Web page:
Traditionally, navigational aids (also known as “aids to navigation”, or ATON) have been physical aids such as lighthouses, buoys, and beacons. However, AIS is one tool that has been used to provide mariners with “virtual ATON”, where no physical object or structure is associated with the navigational aid.
Using AIS, an authority can aid navigation by transmitting information where no physical ATON exists. AIS provides for the ability to send addressed messages to a specific wheelhouse (by addressing the message to the unique MMSID assigned to the AIS transponder on the vessel). AIS safety-related messages can also be broadcasted to all vessels within range of the broadcasting base station. While AIS-based virtual ATONs are somewhat “new territory” for mariners, there have been several applications within US waters. In the Northeast, AIS broadcasts have notified mariners regarding area whale migration activity. In Tampa, Florida, AIS was used to broadcast weather and sea state information to area mariners.
PortVision has been involved in a very exciting project in the Gulf of Mexico to use AIS as a virtual ATON to alert vessels who may be slowing or anchoring in pipeline areas. AIS addressed messages will be sent directly to the wheelhouse of vessels that may be at risk (or may pose a risk to fixed underwater assets). You can learn more about the pipeline monitoring project here.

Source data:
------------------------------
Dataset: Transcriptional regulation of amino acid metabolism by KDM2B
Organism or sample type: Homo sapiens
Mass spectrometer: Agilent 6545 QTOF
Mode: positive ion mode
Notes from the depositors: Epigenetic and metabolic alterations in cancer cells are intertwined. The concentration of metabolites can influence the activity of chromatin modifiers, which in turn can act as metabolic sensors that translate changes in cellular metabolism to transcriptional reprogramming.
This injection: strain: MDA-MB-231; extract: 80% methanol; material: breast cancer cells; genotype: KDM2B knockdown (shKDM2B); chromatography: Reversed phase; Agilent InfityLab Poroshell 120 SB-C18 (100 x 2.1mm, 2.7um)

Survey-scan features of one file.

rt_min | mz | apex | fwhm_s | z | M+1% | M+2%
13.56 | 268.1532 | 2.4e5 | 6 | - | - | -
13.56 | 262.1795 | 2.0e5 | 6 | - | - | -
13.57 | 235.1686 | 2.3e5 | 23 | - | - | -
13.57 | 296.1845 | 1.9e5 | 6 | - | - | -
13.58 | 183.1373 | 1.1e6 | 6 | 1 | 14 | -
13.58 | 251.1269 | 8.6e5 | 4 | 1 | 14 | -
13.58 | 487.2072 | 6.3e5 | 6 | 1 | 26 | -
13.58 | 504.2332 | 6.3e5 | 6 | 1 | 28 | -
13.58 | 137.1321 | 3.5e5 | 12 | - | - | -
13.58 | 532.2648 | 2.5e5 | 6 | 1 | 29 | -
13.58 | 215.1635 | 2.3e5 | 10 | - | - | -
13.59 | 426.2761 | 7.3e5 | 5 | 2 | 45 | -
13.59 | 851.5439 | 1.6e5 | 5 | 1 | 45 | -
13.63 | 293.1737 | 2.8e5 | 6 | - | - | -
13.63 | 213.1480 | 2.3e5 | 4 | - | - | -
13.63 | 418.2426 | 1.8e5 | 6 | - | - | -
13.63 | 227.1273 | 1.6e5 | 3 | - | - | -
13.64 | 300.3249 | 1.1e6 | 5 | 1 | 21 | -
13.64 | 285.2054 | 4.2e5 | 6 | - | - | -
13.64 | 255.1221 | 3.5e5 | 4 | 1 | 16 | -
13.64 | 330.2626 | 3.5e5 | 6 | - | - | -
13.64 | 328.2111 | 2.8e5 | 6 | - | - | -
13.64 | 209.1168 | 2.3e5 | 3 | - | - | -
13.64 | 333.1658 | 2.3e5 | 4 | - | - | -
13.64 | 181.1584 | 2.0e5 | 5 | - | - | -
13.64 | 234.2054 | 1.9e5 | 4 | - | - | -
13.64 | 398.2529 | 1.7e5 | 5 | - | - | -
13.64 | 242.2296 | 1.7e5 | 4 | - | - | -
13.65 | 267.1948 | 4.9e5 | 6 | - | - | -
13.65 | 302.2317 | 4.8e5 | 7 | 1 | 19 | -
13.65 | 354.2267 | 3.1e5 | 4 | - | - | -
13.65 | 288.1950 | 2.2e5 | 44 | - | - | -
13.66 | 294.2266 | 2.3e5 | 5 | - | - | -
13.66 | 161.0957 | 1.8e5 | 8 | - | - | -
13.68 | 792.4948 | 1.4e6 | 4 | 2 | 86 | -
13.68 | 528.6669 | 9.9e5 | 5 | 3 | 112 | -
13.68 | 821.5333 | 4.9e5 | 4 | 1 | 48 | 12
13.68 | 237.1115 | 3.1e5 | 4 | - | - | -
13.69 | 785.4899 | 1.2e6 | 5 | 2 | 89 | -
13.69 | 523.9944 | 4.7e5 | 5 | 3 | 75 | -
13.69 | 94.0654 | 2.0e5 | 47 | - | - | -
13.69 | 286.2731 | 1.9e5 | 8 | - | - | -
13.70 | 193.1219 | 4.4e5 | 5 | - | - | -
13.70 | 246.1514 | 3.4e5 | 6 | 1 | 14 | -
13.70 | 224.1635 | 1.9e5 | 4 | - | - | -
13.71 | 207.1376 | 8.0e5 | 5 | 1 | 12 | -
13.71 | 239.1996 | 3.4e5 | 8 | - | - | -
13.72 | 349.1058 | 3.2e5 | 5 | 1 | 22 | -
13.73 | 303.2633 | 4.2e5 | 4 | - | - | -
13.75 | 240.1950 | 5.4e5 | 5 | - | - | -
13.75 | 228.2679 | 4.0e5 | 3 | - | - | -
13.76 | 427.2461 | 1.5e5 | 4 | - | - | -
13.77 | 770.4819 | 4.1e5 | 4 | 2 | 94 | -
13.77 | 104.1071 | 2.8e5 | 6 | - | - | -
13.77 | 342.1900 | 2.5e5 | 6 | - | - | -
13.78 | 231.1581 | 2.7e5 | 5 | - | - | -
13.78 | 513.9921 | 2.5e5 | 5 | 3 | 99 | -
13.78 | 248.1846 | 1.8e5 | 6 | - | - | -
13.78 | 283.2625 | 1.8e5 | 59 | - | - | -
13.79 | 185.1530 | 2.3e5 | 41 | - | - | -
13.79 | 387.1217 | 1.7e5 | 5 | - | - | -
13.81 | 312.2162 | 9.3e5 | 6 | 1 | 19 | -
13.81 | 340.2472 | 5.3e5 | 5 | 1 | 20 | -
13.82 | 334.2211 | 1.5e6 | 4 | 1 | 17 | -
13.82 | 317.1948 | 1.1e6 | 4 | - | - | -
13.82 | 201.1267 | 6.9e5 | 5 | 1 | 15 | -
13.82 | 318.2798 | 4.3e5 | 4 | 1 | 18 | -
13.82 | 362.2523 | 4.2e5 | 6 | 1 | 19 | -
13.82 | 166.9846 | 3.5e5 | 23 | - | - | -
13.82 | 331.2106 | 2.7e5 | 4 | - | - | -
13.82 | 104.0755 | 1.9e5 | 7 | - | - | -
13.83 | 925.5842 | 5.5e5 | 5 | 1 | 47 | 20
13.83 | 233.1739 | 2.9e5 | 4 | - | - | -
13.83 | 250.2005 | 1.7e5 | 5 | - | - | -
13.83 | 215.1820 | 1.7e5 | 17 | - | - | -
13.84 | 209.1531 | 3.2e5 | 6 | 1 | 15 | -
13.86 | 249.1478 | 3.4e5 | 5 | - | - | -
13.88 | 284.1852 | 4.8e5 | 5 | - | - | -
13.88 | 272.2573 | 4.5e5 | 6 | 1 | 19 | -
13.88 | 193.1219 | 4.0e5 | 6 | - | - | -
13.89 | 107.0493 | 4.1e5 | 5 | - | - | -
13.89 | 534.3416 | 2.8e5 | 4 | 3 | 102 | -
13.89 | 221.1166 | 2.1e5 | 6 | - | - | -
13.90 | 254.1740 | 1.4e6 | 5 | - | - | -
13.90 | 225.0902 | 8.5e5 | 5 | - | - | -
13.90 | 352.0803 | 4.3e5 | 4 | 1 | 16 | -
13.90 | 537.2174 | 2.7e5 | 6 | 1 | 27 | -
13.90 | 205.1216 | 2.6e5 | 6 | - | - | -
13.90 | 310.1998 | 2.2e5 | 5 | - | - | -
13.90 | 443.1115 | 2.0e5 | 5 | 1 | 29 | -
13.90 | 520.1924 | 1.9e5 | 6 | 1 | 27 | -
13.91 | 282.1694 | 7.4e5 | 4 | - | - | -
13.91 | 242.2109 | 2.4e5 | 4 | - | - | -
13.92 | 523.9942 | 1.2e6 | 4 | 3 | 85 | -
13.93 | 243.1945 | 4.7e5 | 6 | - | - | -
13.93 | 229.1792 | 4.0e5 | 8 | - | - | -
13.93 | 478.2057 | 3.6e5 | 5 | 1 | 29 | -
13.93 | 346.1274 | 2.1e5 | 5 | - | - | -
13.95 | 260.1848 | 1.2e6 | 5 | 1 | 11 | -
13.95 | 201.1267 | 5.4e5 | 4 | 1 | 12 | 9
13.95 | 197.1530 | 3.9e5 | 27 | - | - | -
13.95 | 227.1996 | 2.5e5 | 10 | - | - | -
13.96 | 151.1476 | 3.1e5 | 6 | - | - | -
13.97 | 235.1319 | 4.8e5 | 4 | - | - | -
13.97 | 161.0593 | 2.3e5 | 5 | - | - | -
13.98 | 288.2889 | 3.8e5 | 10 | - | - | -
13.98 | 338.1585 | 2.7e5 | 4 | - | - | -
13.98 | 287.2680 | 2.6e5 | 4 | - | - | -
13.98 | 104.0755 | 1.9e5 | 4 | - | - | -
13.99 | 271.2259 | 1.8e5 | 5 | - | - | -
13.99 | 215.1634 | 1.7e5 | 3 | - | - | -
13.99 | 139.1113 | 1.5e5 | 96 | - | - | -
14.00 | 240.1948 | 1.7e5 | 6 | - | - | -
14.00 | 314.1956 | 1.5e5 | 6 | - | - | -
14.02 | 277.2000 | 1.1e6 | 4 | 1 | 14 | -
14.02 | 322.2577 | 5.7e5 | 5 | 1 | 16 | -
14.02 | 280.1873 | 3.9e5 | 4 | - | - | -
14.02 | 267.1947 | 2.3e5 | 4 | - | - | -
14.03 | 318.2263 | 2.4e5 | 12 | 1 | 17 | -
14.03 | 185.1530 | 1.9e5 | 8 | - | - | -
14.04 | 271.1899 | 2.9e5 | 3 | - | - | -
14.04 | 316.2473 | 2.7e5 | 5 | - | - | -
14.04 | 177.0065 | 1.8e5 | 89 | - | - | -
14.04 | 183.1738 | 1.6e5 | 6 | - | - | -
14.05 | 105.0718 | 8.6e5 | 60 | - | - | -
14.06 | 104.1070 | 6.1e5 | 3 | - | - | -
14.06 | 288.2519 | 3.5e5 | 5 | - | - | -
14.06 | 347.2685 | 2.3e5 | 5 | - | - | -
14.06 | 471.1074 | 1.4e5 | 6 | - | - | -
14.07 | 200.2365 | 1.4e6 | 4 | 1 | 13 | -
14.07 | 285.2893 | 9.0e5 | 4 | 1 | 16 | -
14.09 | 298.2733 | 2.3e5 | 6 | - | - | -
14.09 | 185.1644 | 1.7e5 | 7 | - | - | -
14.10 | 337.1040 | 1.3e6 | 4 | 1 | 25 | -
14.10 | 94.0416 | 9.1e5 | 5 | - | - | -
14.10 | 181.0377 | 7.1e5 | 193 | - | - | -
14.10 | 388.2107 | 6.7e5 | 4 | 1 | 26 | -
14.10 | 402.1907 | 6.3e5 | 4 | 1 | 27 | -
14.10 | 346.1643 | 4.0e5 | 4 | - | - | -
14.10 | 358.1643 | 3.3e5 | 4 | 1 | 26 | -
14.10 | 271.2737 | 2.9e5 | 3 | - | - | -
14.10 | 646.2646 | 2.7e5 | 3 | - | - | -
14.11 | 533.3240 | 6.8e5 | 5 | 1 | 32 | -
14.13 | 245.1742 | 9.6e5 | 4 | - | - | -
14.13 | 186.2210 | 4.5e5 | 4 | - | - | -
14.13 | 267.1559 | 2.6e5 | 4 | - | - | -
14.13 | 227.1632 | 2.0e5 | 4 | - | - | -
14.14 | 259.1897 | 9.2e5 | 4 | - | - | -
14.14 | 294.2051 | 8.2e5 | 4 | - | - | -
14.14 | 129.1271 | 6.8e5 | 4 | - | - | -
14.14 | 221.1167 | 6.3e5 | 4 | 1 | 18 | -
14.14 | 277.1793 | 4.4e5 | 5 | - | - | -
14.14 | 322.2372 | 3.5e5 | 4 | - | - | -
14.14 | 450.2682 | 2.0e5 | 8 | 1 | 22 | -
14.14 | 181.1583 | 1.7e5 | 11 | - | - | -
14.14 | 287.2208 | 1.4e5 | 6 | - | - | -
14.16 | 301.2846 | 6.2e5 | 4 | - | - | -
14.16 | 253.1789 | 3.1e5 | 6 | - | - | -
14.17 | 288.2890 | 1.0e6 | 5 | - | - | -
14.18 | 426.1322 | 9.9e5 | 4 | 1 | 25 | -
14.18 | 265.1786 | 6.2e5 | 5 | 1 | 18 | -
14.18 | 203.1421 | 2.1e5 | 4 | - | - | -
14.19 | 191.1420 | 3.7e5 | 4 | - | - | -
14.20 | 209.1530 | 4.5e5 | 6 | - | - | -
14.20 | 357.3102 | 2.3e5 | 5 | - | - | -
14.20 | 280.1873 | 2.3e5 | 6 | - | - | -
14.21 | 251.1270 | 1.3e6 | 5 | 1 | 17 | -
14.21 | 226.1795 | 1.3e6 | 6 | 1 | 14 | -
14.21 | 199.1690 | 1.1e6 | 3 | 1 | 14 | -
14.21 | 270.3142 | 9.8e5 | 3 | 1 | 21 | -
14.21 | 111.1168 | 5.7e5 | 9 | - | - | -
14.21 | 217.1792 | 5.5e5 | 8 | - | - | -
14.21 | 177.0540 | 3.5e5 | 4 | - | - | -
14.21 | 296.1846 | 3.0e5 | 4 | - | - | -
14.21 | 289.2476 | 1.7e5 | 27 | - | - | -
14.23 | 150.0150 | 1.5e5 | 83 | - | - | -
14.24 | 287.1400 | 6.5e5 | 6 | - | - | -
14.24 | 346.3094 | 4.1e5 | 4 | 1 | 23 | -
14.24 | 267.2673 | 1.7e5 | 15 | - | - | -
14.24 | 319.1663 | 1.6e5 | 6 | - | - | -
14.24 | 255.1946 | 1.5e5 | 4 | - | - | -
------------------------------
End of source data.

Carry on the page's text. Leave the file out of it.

Some of the benefits of an AIS-based virtual ATON are:
- Physical inventory of buoys and other monitoring devices to not have to be purchased, deployed, and maintained in the water
- An AIS base station can serve an extended geographical region – often in excess of 50 square miles per station
- Since the AIS base station is typically deployed in a fixed location on land (or on an offshore platform), acquisition and maintenance costs are typically lower than physical ATONs
Of course, there are disadvantages to virtual ATONs. The biggest drawback is that they require the mariner to have a minimum configuration of technical equipment in order to benefit from the ATON. For example, while an offshore supply vessel may be able to benefit from an addressed AIS message that warns them that they may be anchoring in a pipeline area, a recreational fishing vessel will likely not have the hardware or technology to receive such a broadcast.
At PortVision, we are very interested in working with industry safety organizations, pipeline operators, regional authorities, and the Coast Guard to design, configure, and deploy AIS-based virtual ATONs to increase safety on the waterway. If you would like to learn more about AIS vessel tracking, download our FREE info sheet below.
For more information about virtual aids to navigation, see IALA Recommendation O – 143, On Virtual Aids to Navigation, Edition 1, March 2010 [http://www.navcen.uscg.gov/pdf/AIS/IALA_O-143_Virtual_Aton.pdf ].